There’s a lot of positive things to be said about the planned introduction of Grid Kids, but little of it will make good the recent impression that F1 is desperate to be liked.
The problem was not so much the grid girls themselves, but the manner in which Formula 1 chose to deal with the so-called difficulty. What should have been a matter for in-house discussion instantly became a lamb led to a slaughter by F1’s virulent opponents.
Liberty Media explained that grid girls did not ‘resonate with brand values and clearly is at odds with modern day societal norms’. About five minutes after this rather grand statement had become public, Guardian columnist Marina Hyde went to work with a typically withering subtext when she tweeted an imaginary additional line to the proud pronouncement: "We will however, still race in Bahrain, because those societal norms pay a shitload.”
Even allowing for Hyde's vast stock of snide remarks and an equally well-aired dislike of F1, the popular columnist’s scorn possessed an uncomfortable and undeniable resonance. Sorry, Liberty; you asked for that with such a pious choice of words.
It was the start of an avalanche of comment that gave the impression F1’s owners have since been paying a price for misguidedly trying to do – or be seen to be doing – the ‘right thing’ in the turbulent wake of other infinitely more serious stories concerning the treatment of women.
Never mind the uninformed and gleefully expressed views of F1’s detractors, the opening of this can of worms also drove a wedge through the sport itself.
Having scoured comment columns over the past few days, I’d say it was roughly 60-40 against the withdrawal (as opposed to a ‘ban’) of grid girls. Easier to appreciate is how wide-ranging and complex the debate has become, so much so that the original point has been buried beneath heavy discussion about sexism, suppression and the bland assumption that grid girls propagate the image ‘Men participate; Women decorate’.
One man wrote to a particularly earnest F1 website that he wanted his daughter to watch F1 and aspire to be a driver or engineer, team leader or some such, rather than ‘just standing around looking pretty’. Apart from showing a misunderstanding of the additional roles played by so-called grid girls these days, this patronising remark does actually highlight a major F1 shortcoming.
Agreed, we desperately needed to get rid of the cringe worthy scene as the girls applauded embarrassed looking podium winners on their way to the cool down room. But rather than bringing the world’s attention in a negative way to grid girls, Liberty Media ought to be promoting the significant work done by the female engineers, strategists, fuel analysts and many more behind the scenes.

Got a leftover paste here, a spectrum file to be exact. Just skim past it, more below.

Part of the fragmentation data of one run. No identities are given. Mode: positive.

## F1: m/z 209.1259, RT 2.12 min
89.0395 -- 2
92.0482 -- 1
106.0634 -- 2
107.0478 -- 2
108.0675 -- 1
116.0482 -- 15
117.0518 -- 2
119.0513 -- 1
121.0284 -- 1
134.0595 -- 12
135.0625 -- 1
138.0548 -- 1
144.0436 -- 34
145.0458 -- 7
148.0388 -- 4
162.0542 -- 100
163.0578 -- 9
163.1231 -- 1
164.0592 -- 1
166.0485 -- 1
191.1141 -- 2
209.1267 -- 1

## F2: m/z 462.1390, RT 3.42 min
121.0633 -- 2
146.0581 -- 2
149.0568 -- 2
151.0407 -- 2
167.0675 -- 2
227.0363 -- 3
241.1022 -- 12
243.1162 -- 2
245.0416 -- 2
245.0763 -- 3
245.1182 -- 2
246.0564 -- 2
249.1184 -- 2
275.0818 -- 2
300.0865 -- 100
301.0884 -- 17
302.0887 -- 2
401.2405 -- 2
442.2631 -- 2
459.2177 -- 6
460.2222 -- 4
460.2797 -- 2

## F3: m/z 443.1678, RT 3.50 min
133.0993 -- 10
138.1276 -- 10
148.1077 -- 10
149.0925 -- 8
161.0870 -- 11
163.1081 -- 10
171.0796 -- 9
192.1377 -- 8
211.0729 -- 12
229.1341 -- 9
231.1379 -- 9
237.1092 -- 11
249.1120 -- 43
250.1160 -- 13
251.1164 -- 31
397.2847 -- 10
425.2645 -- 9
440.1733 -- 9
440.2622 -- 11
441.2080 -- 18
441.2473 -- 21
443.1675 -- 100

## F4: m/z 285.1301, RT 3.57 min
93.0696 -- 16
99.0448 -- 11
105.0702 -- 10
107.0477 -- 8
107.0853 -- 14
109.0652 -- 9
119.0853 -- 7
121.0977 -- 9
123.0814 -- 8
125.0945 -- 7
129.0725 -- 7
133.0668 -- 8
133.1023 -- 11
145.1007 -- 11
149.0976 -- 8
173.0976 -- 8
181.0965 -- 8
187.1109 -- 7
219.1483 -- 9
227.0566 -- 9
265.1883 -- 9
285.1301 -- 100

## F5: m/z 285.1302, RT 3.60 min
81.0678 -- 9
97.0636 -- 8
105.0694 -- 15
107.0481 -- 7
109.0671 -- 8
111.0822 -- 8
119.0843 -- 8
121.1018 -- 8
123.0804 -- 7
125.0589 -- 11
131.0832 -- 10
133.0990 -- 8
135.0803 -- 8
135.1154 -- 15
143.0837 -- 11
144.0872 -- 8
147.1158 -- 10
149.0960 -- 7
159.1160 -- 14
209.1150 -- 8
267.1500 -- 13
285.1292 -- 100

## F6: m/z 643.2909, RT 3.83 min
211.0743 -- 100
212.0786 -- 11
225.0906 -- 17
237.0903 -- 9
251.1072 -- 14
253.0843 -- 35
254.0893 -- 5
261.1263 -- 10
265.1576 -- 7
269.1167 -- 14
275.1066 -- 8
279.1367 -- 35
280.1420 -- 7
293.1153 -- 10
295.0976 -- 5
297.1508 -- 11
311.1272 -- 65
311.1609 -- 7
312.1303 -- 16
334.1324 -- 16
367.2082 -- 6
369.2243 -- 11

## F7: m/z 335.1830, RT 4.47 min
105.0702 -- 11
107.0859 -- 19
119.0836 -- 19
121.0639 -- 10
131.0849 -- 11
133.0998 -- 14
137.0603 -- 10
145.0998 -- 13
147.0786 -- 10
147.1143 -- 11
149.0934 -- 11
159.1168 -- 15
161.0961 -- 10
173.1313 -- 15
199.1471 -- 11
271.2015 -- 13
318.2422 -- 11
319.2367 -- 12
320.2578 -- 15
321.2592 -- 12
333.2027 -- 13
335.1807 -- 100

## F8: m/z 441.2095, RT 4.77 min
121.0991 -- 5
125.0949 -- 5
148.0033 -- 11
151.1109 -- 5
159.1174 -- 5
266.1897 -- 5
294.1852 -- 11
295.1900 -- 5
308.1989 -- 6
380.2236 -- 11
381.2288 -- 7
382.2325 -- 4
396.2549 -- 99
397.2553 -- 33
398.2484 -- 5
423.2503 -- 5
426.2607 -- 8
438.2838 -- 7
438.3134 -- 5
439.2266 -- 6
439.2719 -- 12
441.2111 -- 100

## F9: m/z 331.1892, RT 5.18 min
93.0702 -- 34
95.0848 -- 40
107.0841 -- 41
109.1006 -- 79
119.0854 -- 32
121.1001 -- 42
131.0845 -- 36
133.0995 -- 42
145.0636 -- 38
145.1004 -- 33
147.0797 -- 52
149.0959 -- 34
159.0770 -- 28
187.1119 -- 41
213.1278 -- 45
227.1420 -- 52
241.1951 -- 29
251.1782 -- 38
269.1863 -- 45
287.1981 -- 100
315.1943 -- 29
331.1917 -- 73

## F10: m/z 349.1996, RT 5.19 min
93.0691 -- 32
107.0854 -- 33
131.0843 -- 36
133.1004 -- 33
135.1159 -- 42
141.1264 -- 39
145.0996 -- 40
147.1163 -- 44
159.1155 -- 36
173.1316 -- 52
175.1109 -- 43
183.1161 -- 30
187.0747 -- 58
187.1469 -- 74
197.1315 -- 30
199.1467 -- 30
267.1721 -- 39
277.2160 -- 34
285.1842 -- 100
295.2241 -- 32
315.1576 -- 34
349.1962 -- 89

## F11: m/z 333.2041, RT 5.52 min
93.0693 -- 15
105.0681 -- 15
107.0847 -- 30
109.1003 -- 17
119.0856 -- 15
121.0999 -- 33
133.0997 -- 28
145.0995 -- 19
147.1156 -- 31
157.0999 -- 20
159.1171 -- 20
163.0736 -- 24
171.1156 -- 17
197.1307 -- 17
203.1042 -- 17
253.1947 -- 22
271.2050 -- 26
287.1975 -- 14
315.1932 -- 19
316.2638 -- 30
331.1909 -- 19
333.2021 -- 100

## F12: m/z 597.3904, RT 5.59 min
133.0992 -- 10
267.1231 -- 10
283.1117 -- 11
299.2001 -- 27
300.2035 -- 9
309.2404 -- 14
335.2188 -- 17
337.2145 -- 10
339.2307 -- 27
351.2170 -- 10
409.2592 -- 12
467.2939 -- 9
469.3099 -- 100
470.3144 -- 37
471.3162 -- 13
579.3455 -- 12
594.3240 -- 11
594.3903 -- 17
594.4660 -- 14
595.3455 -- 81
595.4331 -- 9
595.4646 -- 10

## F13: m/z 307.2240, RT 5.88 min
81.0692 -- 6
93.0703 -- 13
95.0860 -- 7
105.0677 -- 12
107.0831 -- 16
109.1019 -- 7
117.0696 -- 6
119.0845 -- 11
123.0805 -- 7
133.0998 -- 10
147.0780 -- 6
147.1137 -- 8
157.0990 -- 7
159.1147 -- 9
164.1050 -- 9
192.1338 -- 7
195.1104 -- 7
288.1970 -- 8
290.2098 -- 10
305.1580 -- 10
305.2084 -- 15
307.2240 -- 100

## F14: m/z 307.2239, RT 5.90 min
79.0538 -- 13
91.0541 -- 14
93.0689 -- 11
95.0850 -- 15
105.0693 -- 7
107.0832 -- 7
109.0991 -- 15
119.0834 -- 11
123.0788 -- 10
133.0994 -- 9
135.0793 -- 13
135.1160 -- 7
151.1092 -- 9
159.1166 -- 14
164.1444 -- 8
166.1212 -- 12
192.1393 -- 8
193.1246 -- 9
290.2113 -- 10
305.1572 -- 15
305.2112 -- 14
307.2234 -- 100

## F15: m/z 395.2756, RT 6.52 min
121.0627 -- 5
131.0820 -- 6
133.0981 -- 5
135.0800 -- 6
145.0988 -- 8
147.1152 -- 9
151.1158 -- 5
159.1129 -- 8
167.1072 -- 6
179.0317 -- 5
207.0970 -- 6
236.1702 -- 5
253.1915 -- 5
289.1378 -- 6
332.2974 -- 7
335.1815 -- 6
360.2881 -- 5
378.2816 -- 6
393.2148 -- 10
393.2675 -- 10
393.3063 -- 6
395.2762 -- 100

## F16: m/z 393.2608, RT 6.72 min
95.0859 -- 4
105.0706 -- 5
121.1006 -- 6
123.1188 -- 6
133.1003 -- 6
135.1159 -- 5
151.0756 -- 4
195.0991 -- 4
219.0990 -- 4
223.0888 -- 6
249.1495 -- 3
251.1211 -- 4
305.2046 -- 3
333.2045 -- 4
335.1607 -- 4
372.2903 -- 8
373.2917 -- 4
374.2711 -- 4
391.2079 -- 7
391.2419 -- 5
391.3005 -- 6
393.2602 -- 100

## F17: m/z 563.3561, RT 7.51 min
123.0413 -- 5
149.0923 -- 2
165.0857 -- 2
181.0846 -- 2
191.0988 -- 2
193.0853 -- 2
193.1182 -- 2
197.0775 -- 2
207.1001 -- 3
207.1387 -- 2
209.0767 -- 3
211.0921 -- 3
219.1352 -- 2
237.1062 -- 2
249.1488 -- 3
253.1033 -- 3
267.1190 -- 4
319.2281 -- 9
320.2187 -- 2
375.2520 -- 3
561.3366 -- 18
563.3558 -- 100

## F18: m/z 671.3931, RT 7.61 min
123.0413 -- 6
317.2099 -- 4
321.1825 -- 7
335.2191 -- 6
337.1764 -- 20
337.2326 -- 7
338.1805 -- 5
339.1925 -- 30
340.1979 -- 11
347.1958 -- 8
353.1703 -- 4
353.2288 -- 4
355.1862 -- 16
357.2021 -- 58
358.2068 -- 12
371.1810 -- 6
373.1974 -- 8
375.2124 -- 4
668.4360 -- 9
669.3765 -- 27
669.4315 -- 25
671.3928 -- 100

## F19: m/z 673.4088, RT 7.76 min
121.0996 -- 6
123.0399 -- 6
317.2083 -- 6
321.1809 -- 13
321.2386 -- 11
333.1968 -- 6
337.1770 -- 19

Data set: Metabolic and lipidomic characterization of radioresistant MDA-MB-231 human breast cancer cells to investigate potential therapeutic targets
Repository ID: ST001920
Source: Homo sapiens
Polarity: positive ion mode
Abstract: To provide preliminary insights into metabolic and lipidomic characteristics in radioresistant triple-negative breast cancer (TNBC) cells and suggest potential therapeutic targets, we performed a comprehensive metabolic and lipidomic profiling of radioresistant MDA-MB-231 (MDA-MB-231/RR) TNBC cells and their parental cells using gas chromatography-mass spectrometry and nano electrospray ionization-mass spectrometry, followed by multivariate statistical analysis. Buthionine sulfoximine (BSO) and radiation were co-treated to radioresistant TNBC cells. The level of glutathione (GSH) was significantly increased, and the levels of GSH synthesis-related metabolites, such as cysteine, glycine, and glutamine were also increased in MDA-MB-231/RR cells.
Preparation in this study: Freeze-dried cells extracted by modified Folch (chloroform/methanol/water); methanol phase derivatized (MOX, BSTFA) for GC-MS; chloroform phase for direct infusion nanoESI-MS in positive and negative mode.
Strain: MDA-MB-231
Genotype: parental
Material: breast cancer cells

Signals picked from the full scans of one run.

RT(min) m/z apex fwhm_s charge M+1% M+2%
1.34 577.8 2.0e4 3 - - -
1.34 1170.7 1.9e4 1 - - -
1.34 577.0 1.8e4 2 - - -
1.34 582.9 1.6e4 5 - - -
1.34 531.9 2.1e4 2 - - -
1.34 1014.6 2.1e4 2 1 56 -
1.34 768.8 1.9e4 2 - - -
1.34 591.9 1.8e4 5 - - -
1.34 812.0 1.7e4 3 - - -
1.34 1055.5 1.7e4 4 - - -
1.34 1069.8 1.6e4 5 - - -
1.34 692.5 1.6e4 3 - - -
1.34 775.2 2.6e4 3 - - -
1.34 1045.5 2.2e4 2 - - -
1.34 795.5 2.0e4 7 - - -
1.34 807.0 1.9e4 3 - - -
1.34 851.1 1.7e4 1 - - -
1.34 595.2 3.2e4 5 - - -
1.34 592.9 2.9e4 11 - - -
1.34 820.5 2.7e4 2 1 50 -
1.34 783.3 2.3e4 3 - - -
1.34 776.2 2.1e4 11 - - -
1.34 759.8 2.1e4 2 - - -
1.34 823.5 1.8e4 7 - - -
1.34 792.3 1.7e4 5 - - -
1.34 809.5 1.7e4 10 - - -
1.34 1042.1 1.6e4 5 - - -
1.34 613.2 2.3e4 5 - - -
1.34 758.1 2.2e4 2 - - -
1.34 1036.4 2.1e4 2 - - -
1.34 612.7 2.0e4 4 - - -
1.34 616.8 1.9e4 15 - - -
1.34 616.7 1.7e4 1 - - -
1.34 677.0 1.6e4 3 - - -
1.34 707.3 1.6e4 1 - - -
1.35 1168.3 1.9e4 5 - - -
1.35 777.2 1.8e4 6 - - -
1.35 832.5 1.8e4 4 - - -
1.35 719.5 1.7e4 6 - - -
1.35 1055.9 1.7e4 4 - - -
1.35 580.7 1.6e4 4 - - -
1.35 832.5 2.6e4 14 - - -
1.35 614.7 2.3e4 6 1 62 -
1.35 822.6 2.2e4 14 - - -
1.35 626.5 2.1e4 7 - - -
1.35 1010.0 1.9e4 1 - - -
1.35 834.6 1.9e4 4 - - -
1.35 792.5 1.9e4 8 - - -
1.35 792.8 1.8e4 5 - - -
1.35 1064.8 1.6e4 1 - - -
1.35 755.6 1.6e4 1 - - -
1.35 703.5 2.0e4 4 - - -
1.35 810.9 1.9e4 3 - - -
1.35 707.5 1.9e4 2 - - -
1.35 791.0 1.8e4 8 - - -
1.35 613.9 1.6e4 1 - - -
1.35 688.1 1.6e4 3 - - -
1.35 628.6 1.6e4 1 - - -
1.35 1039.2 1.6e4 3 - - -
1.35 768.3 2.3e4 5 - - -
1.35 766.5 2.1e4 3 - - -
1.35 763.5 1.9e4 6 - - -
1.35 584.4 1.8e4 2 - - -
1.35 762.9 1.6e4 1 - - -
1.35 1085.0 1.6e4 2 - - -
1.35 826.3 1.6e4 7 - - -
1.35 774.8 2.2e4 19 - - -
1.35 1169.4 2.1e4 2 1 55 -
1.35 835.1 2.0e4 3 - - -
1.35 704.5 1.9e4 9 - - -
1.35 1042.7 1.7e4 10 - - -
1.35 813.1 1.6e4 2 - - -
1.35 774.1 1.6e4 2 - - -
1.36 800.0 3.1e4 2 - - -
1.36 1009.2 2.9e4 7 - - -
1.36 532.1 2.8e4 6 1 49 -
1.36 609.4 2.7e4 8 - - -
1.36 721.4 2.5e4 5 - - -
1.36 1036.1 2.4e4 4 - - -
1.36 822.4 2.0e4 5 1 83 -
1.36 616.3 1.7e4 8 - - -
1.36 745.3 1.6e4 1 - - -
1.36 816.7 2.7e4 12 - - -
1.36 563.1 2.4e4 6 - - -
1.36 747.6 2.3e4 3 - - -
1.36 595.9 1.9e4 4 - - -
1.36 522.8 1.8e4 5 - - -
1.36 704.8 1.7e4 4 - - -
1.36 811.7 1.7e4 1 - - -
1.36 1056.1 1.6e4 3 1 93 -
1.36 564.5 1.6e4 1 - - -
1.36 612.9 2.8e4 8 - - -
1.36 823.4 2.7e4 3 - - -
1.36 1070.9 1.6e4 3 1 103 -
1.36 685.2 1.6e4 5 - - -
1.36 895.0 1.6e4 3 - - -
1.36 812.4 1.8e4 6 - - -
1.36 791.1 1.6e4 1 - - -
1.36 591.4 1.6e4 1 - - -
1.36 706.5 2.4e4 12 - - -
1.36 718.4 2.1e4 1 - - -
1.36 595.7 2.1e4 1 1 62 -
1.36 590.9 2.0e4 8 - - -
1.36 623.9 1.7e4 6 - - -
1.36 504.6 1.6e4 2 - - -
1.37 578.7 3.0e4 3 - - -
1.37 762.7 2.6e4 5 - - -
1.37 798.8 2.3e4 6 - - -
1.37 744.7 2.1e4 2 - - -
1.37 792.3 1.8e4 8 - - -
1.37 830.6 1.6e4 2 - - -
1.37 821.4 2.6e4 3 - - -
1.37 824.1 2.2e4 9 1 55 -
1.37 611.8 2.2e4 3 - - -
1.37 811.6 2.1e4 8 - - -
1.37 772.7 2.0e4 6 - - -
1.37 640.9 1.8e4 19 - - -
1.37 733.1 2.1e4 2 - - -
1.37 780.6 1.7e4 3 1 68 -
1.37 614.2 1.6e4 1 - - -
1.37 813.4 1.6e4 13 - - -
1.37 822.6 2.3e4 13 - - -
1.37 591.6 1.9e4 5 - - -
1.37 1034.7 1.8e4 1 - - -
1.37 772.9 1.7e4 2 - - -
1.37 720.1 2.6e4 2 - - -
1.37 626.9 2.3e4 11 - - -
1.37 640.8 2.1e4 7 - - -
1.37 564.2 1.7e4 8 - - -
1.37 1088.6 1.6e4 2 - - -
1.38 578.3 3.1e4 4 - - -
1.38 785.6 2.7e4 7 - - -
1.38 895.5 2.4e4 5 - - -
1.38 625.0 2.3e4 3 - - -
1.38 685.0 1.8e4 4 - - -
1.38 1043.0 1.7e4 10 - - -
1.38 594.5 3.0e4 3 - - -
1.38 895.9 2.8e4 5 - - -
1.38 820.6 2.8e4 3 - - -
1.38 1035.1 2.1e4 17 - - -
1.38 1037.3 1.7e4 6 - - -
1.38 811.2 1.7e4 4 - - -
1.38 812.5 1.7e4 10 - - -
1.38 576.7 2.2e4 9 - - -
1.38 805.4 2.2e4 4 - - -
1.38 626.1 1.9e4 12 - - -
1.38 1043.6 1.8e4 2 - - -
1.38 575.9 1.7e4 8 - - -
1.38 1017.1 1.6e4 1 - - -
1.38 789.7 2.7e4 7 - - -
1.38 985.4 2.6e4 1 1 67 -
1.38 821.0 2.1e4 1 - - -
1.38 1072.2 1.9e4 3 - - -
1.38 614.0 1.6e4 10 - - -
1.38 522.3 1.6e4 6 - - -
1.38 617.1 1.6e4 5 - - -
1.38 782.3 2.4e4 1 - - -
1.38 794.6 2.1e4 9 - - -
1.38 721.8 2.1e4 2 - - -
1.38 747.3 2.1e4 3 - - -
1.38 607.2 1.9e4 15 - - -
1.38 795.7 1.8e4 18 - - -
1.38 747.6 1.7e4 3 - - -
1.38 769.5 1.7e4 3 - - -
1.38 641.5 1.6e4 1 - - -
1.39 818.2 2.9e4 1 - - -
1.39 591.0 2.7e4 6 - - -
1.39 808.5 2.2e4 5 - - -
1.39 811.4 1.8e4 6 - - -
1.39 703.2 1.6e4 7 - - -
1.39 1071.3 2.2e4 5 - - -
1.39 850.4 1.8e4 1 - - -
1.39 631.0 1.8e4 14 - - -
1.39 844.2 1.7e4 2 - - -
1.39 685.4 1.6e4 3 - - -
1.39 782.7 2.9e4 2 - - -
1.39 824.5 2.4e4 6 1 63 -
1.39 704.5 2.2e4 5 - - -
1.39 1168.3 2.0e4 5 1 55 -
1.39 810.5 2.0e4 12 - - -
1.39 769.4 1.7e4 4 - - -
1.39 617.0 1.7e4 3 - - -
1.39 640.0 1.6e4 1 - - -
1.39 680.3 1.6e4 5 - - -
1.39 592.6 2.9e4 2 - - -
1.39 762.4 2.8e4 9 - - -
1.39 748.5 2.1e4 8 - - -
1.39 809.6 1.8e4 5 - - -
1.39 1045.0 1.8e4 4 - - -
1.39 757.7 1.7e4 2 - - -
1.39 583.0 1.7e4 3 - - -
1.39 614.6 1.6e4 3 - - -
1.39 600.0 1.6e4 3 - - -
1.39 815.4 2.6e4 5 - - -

And while they’re at it, Liberty can explain how the girls on the grid also act as brand ambassadors for sponsors, meet and greet, work bloody hard and do much more than simply hold boards on the starting grid.
Liberty could also point out that the hackneyed view (rather worryingly held by Silverstone in a rash ‘me-too’ support of Liberty) of skimpily dressed women in Lycra has largely been replaced by elegant uniforms and, in some cases, national costumes.
The contradictions go on and on, not least when the correct desire to make women equal is, in this case, removing a woman’s right to work where she choses – as is the case with the majority of gird girls who love what they do.
If having them ‘look pretty’ is a crime, then what does that say for the Goodwood Revival where women wear outfits from the Fifties, deliberately and successfully chosen to make themselves look stunning. There seems to be blurred distinction between a woman feeling good while happily strolling around the paddock and apparently being objectified while standing still on the grid and being paid for it.
Clearly, there are several very important strands to this argument. Perhaps the best and most telling solution would have been for Liberty Media to say nothing in public and quietly withdraw the grid girls this season. How many, busy going about their business on the grid in Melbourne or watching on television, would notice?
Not many is a likely answer to the countless and varied questions created so clumsily.